.Sections

.Front Page

.News

.Student Life

.Calendar

.Science & Environment

.Arts & Entertainment

.Etcetera

.Business

.Opinion

.People & Places

.Women's Life

.Military Matters

.Lifestyles

.Sports

 

.Archives

.About Us

 

 

by Anil Kunnel, staff writer
 

Thursdays Rocks at Detox Lounge is a weekly must see for anyone who is interested in the local underground music scene. On Nov. 30, six acts–Missing Dave, Shawn Davenport, The Malcognitas, Büsekrüs, Grand Theft Audio, and headliners Supersonic Space Monkeys–hit the stage. Fans of alternative music enjoyed a huge variety of sounds, from genres like indie-pop to screamo. Among the small crowd was Katie Whitman, 28, founder and editor of The 808 Scene Zine.

A zine (pronounced zine like in magazine) is a self-published mini-magazine with a punk-rock attitude. In these times of Myspace.com and Internet journalism, a publication like this celebrates the idea of independent journalism in an old-fashioned way. In big cities with an active underground scene such as New York, one can find dozens of zines on the streets, in record shops, or in clubs. Now Honolulu has its first local one.

“ A year ago I suddenly had this great desire to start a business. I didn’t know exactly what business, all I knew was that I like media,” explained Whitman, who came to Hawai‘i as a graduate student and now works at the University of Hawai‘i astronomy department. “I’ve taken pictures of local bands for two years,” she said, ”and somehow I just came up with this idea to do something with media.”

Honolulu’s young night life is dominated by popular music genres such as pop, hip-hop, and reggae. New to the city, it wasn’t easy for Whitman to find an alternative scene or people who weren’t following the trends.

“ First I discovered there was a scene, and that there are a lot of really great musicians. There weren’t too many people who knew about going out and watching the bands,” said Whitman. “Then two things started to happen. I wanted people to know that I was out there, and I wanted to get involved. So I started to write reviews online, but I was really worried about how people would receive it. That people would go, like: ‘Who is this Katie girl? Why does she write about it?’”

But people were responsive, and Whitman realized that there was a larger audience. That was when the idea of The 808 Scene Zine was born.

In Feb. 2006, Whitman created her first edition without any knowledge of editing, layout, or publishing. Less than 10 months later, the magazine has become a well-known addition to the Honolulu underground scene.

“ When I started writing these things,” Whitman said, “people really started to like them, especially in the rock and punk scene. There is a pretty good support for traditional Hawaiian music here, and for Reggae. These genres are well promoted here. They play it on the radio. The genres which are least supported are rock, punk, and ska. I guess it’s not ‘island music’ or maybe people don’t know that it exists.”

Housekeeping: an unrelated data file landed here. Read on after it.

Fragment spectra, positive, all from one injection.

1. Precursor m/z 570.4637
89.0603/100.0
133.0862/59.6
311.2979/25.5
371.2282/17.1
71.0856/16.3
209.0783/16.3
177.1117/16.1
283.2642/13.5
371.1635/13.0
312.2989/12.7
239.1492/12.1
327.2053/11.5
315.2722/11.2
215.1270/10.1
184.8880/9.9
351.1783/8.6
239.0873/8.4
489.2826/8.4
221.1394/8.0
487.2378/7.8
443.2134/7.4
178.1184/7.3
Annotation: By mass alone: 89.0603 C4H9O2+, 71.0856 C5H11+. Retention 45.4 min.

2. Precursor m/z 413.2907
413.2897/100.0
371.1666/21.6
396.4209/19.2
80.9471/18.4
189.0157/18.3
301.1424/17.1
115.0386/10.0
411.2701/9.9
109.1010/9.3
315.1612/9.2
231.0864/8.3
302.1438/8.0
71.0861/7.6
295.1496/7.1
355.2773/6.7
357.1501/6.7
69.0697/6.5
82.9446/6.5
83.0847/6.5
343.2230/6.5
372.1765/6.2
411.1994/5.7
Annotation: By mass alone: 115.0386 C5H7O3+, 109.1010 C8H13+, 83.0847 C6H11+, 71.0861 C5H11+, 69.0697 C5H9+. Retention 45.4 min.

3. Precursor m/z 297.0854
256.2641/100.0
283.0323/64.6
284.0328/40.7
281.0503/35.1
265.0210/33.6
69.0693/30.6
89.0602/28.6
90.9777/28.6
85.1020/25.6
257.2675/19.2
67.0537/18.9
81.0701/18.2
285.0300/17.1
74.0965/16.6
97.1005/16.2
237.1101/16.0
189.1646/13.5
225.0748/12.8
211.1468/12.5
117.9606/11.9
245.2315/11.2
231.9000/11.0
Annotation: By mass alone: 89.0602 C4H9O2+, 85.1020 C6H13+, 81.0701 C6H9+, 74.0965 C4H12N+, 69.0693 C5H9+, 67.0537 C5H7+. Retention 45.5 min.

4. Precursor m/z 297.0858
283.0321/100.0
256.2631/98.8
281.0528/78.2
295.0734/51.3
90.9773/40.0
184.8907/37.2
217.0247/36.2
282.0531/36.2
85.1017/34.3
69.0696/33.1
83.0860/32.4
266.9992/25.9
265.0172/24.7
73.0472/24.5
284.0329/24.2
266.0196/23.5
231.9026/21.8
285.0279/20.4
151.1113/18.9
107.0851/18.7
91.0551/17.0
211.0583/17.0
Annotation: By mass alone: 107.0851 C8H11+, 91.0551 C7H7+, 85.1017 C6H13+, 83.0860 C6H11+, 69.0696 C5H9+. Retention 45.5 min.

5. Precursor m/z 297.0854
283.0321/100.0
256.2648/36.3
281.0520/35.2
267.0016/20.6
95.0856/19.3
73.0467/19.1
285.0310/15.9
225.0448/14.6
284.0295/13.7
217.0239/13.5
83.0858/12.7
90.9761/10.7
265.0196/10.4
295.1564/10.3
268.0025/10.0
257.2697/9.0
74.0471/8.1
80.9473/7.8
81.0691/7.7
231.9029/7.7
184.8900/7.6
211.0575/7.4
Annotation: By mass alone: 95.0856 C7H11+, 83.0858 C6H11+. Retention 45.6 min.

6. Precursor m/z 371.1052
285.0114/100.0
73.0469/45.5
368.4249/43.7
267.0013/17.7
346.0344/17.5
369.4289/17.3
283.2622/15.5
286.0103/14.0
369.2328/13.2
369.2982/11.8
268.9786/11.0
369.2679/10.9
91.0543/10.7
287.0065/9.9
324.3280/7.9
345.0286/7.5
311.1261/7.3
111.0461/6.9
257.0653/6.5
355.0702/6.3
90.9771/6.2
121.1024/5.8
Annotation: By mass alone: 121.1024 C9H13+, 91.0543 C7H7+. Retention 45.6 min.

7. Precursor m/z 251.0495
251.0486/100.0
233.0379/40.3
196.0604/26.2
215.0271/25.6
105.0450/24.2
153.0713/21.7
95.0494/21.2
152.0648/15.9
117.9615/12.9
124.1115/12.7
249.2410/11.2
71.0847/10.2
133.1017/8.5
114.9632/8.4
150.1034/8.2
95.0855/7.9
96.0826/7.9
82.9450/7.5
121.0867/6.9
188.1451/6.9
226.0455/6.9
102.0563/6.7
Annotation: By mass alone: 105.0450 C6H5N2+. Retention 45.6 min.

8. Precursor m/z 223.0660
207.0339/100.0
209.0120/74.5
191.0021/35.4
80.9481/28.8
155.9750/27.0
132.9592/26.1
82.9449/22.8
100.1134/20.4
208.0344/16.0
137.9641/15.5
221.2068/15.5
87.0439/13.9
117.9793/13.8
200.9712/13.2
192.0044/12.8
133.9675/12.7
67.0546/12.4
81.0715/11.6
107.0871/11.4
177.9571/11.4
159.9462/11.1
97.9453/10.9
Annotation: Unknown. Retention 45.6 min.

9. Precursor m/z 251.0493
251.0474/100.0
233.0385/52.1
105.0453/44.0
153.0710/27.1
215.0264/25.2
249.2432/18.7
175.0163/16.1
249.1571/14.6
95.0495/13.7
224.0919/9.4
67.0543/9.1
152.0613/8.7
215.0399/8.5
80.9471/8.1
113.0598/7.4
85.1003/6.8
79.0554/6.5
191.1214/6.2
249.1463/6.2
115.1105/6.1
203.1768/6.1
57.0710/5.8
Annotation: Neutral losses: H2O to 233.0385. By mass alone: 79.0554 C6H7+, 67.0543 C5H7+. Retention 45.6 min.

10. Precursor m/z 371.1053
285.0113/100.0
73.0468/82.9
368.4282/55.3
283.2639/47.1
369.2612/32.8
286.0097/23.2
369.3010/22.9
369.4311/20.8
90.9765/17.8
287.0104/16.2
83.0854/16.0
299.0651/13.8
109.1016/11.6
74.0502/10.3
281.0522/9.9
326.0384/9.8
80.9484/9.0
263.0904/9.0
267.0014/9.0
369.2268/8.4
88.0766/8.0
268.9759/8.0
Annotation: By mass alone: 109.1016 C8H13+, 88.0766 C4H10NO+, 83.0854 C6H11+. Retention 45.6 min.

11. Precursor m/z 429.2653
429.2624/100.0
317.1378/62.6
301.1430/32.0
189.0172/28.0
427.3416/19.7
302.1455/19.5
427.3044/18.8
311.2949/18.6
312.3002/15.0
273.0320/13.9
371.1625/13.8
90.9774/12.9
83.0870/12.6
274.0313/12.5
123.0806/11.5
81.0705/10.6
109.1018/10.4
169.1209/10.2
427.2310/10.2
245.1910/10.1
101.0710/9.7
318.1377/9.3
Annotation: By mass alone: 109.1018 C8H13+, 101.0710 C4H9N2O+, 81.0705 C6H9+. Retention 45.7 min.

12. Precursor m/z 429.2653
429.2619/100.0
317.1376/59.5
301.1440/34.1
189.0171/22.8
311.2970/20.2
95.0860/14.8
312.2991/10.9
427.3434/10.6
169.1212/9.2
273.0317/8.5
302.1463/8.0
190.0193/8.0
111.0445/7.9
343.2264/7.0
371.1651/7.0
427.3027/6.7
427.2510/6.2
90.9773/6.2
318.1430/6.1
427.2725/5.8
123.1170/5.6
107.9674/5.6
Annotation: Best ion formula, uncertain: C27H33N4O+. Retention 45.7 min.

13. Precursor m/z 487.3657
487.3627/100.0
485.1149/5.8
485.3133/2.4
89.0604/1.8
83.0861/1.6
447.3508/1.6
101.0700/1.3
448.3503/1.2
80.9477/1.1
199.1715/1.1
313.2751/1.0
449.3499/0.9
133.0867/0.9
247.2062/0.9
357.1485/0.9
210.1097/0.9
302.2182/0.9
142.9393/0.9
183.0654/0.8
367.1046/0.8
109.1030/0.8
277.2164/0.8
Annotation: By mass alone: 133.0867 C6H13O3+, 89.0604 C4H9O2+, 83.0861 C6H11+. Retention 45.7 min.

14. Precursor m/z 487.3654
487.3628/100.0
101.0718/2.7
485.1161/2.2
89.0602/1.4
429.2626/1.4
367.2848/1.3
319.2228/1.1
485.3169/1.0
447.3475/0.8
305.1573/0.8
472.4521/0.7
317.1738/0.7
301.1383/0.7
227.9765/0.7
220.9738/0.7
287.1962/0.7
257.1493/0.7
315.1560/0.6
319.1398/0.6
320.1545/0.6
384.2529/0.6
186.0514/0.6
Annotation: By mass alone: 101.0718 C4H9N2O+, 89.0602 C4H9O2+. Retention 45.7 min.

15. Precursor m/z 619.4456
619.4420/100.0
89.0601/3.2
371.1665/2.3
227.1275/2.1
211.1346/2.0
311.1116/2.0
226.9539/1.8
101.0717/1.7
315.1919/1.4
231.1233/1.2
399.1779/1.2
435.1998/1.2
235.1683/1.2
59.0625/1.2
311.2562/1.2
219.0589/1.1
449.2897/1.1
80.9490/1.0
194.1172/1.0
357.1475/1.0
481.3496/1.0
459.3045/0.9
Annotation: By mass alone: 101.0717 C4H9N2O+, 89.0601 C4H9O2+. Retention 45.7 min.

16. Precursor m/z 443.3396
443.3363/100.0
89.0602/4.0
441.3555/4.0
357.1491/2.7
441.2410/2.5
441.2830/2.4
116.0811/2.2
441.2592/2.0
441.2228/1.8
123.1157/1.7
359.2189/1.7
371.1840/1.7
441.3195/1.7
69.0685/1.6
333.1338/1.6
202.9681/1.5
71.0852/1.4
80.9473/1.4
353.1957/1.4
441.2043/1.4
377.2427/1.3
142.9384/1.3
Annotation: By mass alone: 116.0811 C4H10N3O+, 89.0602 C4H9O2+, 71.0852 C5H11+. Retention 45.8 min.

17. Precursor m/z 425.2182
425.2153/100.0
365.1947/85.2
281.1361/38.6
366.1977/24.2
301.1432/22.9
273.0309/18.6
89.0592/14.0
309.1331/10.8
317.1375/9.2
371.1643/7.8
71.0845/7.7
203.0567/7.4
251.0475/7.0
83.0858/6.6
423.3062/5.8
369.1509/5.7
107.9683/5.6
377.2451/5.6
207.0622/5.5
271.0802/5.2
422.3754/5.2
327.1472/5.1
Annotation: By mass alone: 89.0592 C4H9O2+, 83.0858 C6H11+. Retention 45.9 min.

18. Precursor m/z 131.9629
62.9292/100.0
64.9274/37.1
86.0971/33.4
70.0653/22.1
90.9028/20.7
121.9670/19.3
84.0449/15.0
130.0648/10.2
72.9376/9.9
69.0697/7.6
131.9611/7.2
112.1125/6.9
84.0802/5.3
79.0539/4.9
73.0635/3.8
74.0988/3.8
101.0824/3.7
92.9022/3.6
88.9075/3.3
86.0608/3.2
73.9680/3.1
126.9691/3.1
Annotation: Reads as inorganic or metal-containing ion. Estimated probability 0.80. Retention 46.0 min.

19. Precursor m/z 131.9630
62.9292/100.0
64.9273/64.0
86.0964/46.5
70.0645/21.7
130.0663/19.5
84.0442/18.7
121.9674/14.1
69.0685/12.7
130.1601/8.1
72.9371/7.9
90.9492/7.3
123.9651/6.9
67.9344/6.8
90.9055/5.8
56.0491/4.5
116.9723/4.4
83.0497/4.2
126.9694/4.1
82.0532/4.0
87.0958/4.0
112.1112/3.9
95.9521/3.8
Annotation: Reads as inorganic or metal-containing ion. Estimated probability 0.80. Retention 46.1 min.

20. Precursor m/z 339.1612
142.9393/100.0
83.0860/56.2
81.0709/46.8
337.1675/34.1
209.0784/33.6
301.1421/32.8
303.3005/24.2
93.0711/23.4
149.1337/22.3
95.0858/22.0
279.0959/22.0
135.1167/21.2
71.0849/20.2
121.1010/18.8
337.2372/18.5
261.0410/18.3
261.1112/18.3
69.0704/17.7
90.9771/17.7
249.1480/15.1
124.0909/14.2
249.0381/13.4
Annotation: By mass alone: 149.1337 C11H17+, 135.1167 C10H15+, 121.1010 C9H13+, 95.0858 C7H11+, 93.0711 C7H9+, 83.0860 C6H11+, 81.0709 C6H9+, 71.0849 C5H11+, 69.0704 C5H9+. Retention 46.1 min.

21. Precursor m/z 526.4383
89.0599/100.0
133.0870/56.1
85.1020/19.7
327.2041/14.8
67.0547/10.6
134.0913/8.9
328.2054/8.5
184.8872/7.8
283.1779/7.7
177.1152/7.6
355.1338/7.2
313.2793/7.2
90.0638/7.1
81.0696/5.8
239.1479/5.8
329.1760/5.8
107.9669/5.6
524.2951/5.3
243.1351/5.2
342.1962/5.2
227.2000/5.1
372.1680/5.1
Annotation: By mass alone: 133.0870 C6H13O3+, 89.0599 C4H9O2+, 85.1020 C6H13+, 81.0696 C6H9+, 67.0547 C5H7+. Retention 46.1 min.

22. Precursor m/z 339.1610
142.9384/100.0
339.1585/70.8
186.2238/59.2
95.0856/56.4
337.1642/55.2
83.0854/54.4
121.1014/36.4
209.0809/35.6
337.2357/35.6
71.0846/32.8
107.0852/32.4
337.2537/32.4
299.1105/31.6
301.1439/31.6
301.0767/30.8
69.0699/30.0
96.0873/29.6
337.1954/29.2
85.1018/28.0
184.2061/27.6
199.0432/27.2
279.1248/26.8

Events such as Thursdays Rock are a great opportunity to get an introduction to the small music community. “Basically the artists are all musicians. It’s a real family, and people support each other,” said Blane Nishizawa, guitarist of the Supersonic Space Monkeys and organizer of the Nov. 30 lineup. “There is the punk and rock community, the jazz community, and the art scene. It’s nice that we can put up an event like this and see what’s going on. It keeps us alive,” he added.

“ The 808 Scene Zine is great,” said lead singer Cisco Saribay. “It is for us, for the underground scene.”

Later that night the Supersonic Space Monkeys gave an energetic performance on stage, and Whitman thought about the release of the December issue. There were some problems with the printing, she said, and she had a big “folding party” where she and her friends folded the 1,000 copies.

Making The Zine has become a full-time job, she said. Advertising partners have to be found, interviews need to get done, and the layout, which is individual for each issue, takes a lot of time. She still doesn’t make any profit, but she has found enough promoters to cover expenses.

Even if The Zine is getting bigger and bigger, she can only dream of making a professional publication: “I want it to be like a real, big magazine that you could sell and that is professionally done–with everything about the scene. But I would still keep a small-sized one that just has show listing information, the handy stuff, so that there’s still a free part of it. But that’s only an idea,” she added.

 


Shawn Davenport opened the evening with an acoustic set.The singer-songwriter is part of Honolulu’s underground music scene.

Photos by Katie Whitman


Ara Laylo (vocals, left) and Yvonne Harada (guitar, right) of The Malcognitas gave a sexy performance with their mix of indie-pop and alternative music.

Photos by Anil Kunnel


Daena Dempsey (right, vocals) and Erica Aloang (rhythm guitar, left) of Missing Dave. The 5-piece band was formed in 1999.

Photos by Katie Whitman



Cisco Saribay of Supersonic Space Monkeys.The band rocked the crowd as headliners with their screamo sounds. Lead guitarist Blane Nishizawa organized the event.

Photos by Anil Kunnel

 

Kalamalama, the HPU Student Newspaper. All rights reserved.

Web site designed by Robin Hansson.and maintained by Christina Failma

Web Counter

Untitled Document